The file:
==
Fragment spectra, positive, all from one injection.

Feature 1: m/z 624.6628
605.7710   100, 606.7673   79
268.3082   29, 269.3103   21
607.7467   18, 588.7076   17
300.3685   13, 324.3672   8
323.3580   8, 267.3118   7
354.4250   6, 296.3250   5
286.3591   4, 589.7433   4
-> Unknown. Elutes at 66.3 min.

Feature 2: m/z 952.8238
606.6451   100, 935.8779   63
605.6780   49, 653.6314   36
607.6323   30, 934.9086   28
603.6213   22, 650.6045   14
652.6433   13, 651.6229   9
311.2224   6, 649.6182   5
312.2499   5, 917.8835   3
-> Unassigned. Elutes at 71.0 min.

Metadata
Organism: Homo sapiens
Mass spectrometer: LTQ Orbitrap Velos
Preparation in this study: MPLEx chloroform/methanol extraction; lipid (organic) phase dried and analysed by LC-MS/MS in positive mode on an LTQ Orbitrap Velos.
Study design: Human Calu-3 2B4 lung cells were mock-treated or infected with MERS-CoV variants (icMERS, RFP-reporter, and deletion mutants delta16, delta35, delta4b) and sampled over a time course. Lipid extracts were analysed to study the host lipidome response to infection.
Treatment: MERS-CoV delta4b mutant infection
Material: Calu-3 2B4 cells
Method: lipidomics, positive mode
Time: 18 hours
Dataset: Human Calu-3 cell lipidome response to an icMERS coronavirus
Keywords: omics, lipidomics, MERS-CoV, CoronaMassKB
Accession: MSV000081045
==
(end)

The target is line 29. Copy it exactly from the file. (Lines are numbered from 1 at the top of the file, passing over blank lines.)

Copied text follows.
Dataset: Human Calu-3 cell lipidome response to an icMERS coronavirus